Victoria Purman’s straightforward storytelling is always a joy to read, but the (re)introduction of Stella Ryan as a former Middle Point resident seemed to come out of nowhere, like an afterthought for an author who couldn’t quite say goodbye to the beloved cast of characters who inhabited this particular place. It wouldn’t quite have been an issue however, had Stella been part of the regular crew from the very beginning of the series, but she wasn’t and with Luca Morelli together, felt more like a forced pairing than an inspired one.

There are some stereotypes explored in the book to varying degrees of success:
– the younger man/older woman dynamic in which age only became an issue in the way Stella used it as an excuse not to go for what she wanted, proving that sometimes it is the younger man who has more sense than the older lady.
– the dynamic of large Italian families and the strange impulsive flare of temper in Luca that he explains away as being ‘Italian’ made him seem less than his 29 years.

The most glaring issue however, was the protagonist herself whom I tried hard to like but ended up hating. I thought Stella, whose independent streak and stubborn desire to rely only on herself had long crossed over to obnoxiousness and insensitivity in the way she treats people around her.

Despite her behaviour being often given justification – a tragic childhood with hard knocks along the way – it seemed as though her new life was built on a lie that stretched pretty much the whole book because I found myself waiting for her to break and was disappointed when she hadn’t changed sufficiently for my liking by the end of the book.

two-stars

Our Kind of Love by Victoria Purman

Our Kind of Love by Victoria PurmanOur Kind of Love by Victoria Purman
Series: Boys of Summer #3
Published by Harlequin MIRA on November 1st 2014
Pages: 352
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three-stars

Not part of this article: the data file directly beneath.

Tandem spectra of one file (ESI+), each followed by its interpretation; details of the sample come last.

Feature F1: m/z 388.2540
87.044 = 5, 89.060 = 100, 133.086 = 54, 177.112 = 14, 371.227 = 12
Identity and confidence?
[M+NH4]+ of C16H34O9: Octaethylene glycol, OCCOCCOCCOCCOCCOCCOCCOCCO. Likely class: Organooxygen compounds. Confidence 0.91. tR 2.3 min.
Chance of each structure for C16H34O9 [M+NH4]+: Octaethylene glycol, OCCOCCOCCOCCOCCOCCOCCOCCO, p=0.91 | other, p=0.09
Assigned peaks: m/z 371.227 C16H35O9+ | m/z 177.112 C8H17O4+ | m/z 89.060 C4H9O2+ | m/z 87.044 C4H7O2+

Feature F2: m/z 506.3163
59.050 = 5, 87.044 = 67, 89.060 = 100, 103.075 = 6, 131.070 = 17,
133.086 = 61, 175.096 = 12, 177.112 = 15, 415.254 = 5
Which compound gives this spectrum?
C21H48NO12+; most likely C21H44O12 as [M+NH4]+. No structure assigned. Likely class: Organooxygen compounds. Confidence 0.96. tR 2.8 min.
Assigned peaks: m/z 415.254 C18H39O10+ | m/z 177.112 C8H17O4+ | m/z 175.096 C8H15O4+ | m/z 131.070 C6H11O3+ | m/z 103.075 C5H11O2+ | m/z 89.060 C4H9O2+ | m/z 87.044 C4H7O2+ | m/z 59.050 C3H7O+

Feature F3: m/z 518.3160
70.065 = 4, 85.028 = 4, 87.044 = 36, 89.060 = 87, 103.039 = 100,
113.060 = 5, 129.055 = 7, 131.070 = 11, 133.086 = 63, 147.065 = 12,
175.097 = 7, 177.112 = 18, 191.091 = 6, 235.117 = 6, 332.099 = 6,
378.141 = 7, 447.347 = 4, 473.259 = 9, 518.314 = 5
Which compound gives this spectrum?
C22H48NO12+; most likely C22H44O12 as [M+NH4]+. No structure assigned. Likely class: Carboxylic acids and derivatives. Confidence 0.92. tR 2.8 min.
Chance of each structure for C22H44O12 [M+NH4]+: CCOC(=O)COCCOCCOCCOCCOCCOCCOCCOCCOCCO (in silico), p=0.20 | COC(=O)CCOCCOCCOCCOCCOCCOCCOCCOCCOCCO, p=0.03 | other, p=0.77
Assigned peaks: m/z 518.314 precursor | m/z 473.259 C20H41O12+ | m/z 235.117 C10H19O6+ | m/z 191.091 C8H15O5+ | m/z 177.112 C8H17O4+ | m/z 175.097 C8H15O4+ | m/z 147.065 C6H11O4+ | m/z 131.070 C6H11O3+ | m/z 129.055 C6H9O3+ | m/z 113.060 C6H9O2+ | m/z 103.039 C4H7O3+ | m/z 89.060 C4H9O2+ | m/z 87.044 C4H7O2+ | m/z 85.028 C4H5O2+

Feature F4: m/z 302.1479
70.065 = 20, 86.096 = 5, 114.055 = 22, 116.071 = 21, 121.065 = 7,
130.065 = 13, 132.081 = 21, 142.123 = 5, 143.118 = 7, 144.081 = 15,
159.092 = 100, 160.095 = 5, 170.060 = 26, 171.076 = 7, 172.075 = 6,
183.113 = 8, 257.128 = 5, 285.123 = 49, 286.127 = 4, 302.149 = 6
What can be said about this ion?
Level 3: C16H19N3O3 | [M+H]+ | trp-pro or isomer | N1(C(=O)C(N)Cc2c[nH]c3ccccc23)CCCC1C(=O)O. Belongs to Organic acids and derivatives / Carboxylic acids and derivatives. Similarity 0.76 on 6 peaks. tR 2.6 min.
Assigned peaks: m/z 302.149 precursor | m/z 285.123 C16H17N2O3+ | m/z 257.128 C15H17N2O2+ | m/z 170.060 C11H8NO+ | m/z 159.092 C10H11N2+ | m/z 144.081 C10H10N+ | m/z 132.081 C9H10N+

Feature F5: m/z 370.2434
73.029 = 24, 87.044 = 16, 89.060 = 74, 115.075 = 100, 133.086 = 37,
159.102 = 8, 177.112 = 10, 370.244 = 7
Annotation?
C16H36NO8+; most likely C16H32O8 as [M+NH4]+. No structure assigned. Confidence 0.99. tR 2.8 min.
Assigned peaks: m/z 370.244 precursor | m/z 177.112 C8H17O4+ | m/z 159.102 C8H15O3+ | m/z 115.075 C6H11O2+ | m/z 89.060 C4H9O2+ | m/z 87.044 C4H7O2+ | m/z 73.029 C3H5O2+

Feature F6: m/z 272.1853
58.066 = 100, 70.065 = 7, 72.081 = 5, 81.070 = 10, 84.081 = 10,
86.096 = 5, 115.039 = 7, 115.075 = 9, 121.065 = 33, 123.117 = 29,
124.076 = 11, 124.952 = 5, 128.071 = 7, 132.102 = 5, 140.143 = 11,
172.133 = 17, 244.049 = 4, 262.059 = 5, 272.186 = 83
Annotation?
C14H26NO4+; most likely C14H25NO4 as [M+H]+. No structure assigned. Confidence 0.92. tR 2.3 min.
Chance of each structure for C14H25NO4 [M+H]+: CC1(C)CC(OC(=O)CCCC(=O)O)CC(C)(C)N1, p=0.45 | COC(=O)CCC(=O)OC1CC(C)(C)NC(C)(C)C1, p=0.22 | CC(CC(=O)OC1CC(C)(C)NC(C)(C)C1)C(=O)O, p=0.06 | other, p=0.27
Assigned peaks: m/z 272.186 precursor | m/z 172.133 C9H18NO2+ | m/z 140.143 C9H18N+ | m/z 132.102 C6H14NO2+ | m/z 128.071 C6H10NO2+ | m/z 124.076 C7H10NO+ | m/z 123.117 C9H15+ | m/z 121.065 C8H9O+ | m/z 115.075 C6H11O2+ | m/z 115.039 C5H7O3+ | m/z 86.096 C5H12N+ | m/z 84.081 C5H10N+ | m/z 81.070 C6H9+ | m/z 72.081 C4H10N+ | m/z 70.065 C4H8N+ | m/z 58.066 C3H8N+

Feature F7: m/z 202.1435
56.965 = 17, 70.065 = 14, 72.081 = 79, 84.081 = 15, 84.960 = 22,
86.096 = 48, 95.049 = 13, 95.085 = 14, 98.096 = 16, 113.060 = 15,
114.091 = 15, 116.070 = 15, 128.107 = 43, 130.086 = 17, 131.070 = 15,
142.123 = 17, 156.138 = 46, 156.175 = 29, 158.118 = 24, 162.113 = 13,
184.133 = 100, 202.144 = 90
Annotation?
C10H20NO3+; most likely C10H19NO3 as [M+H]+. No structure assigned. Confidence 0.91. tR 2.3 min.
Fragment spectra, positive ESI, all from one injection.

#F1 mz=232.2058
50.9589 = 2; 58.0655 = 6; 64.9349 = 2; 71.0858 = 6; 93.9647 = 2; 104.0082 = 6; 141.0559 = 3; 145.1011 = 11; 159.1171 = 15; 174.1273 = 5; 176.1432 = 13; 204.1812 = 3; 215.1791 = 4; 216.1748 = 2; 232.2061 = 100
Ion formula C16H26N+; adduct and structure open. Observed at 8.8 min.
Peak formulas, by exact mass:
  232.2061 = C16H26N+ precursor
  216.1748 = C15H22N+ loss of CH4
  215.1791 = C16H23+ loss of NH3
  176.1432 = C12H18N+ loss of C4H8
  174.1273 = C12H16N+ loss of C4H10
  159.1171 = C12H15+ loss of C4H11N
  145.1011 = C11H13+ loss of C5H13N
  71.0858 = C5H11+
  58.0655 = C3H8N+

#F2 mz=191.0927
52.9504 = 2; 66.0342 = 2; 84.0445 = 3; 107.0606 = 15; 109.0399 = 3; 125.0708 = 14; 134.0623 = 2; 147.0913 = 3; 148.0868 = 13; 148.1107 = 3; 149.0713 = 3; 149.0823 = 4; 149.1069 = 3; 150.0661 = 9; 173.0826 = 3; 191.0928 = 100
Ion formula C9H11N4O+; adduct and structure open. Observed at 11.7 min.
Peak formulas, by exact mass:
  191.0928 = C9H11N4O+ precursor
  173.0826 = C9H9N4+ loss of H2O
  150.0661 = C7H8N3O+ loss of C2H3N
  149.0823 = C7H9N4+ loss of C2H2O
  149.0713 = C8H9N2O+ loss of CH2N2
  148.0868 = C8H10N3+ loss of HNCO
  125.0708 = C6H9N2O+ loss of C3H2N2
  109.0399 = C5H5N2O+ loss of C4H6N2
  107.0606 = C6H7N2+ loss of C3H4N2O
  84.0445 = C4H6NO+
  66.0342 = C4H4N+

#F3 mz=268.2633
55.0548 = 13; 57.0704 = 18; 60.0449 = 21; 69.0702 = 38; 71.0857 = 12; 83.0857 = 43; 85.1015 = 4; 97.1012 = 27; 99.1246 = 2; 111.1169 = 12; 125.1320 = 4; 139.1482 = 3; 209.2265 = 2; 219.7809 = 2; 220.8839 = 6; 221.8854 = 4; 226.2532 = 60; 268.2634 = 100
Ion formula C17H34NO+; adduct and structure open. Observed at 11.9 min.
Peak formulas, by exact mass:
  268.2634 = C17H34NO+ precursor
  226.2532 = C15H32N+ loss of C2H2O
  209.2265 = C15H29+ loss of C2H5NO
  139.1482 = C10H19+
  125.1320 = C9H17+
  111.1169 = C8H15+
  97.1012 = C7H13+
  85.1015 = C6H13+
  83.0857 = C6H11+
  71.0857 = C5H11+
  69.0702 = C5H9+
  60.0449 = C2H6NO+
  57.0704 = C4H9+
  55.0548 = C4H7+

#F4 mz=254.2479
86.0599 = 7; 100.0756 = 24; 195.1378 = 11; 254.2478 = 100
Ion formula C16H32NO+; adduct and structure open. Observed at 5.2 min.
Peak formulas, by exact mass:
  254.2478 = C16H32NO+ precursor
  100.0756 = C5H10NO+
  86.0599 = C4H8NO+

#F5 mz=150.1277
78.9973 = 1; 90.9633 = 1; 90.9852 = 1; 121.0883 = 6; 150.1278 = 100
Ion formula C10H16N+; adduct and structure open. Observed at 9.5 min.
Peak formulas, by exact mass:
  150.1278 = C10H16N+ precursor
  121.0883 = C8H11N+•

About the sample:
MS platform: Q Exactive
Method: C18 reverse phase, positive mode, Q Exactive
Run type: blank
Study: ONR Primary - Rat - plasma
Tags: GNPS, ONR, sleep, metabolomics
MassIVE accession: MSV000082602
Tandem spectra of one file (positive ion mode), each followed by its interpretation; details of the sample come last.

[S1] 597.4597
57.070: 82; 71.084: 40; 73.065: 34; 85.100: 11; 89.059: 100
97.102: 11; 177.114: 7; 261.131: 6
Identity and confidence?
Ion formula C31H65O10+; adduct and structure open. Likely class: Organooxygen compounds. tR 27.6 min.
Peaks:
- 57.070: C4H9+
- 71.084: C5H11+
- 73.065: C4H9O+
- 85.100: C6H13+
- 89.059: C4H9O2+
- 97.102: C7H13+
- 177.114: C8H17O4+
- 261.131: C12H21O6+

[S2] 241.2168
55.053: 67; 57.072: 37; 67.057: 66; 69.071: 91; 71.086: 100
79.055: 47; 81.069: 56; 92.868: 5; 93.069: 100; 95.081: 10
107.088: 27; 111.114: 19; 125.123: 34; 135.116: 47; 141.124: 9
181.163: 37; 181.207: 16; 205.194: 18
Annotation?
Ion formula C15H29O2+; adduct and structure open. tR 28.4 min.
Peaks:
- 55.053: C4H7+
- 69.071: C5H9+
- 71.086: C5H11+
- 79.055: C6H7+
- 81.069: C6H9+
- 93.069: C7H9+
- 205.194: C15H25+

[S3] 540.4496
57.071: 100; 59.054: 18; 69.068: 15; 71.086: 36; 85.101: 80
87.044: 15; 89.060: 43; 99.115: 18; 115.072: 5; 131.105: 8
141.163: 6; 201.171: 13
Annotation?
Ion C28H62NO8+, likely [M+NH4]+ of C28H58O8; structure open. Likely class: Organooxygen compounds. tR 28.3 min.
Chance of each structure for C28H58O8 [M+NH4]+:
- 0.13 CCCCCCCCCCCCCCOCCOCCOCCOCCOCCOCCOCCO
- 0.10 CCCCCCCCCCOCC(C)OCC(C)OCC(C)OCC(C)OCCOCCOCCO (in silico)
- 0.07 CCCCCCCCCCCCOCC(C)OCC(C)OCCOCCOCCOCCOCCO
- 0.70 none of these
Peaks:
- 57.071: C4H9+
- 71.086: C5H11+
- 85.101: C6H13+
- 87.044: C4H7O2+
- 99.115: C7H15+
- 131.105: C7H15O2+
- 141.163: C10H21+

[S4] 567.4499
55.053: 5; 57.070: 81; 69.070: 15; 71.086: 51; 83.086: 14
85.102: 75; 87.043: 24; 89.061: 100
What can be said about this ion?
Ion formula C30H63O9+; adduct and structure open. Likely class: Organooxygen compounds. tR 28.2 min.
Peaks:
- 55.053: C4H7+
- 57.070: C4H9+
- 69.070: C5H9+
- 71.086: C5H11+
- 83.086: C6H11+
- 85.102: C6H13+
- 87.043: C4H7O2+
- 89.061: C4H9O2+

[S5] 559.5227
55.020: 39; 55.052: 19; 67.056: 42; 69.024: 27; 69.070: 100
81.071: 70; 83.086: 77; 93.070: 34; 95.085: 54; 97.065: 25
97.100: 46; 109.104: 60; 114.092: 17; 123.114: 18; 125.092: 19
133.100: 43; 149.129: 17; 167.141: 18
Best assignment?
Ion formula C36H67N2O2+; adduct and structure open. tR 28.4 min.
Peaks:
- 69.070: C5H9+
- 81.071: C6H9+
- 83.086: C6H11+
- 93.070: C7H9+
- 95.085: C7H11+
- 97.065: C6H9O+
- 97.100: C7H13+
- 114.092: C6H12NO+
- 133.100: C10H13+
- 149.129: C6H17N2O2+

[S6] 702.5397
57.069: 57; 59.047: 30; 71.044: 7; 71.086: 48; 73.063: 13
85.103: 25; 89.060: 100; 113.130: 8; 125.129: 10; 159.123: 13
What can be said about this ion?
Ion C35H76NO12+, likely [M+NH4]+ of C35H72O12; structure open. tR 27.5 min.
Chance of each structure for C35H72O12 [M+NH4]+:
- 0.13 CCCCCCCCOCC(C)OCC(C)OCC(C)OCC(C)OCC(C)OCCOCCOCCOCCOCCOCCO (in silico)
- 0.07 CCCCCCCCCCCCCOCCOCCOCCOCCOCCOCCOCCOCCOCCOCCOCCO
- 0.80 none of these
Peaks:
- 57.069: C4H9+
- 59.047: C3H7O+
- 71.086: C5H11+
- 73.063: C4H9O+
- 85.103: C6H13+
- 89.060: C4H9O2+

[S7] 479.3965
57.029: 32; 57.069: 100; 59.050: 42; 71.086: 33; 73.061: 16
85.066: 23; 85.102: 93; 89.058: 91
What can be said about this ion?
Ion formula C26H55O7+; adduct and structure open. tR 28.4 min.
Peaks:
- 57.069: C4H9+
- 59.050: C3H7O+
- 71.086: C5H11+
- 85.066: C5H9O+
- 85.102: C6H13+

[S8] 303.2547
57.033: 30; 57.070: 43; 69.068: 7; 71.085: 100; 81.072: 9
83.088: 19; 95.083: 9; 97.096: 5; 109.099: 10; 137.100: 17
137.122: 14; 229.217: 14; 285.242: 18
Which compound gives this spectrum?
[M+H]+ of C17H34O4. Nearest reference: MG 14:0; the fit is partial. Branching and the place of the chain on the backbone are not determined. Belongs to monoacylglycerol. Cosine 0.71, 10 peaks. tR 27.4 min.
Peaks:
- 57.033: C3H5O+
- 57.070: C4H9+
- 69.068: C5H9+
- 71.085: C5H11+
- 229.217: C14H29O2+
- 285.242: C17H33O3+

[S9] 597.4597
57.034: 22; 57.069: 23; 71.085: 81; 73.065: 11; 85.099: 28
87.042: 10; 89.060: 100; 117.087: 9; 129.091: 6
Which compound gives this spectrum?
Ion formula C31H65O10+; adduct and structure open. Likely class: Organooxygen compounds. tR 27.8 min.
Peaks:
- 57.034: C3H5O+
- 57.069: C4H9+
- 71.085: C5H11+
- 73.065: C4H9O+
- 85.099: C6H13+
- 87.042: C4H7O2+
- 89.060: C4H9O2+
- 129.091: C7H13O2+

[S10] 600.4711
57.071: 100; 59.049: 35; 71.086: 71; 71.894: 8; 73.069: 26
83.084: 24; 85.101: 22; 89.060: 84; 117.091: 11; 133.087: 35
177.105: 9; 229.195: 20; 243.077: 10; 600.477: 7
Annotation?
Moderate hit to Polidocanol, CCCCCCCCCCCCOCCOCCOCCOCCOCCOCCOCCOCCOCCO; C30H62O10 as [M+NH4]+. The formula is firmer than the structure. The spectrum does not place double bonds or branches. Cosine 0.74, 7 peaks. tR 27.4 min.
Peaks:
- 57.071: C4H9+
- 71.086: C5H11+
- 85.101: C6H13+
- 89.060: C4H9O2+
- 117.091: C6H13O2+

Anna is… unexpected… unbelievable… unstoppable.
And unavailable.
Will what happened in Middle Point stay there?
Dr Anna Morelli rarely makes mistakes. But this one is big, bordering on huge. Somewhere between sunset and sunrise at the simple beachside wedding of two old friends, she’s cried in the ladies bathroom, danced to too many ABBA songs and survived the best, knock-your-socks-off one night stand in recorded history. Has she gone crazy? She’s supposed to be running from the disasters in her life, not creating more.
Award-winning journalist Joe Blake is back in Middle Point to lick his wounds after being dumped by his wife and sacked from his Sydney job on the same day. But after one incredible night with Anna, he finds he’ll need all his investigative skills to figure out why she won’t give in to their sizzling chemistry….


Which is essentially what the feel-good, HEAs all try to portray, and perhaps never more so here, which feels like the wrapping up of an era of sorts after three very rewarding books. Victoria Purman’s love for this fictional slice of South Australia is evident in the description of the lovely Middle Point and constant reminders she puts out of the simple pleasures that the folks there take in the smallest things.

‘Our Kind of Love’ reminds me of the continuing soft spot that I developed long ago for for Ms. Purman’s boys and girls in Middle Point and I’m sorry to see the trilogy come to an end. Joe’s and Anna’s story finally comes together in Purman’s uncomplicated by heartfelt prose, aided in a large part, by Lizzie/Dan and Ry/Julie in the previous 2 books. The path that they take to get together is a long and winding one stretching 300 pages, but an unsurprising one considering the number of issues that they each face.

The same down-to-earth candour and spontaneity that could be found in the previous 2 books are present here and my only complaint is Anna’s fixation on wanting children and preserving the family tradition seemed to override her feelings for Joe. I would appreciated some greater compromise on her part (and less cowardice really) and not have Joe only having the change of heart.

three-stars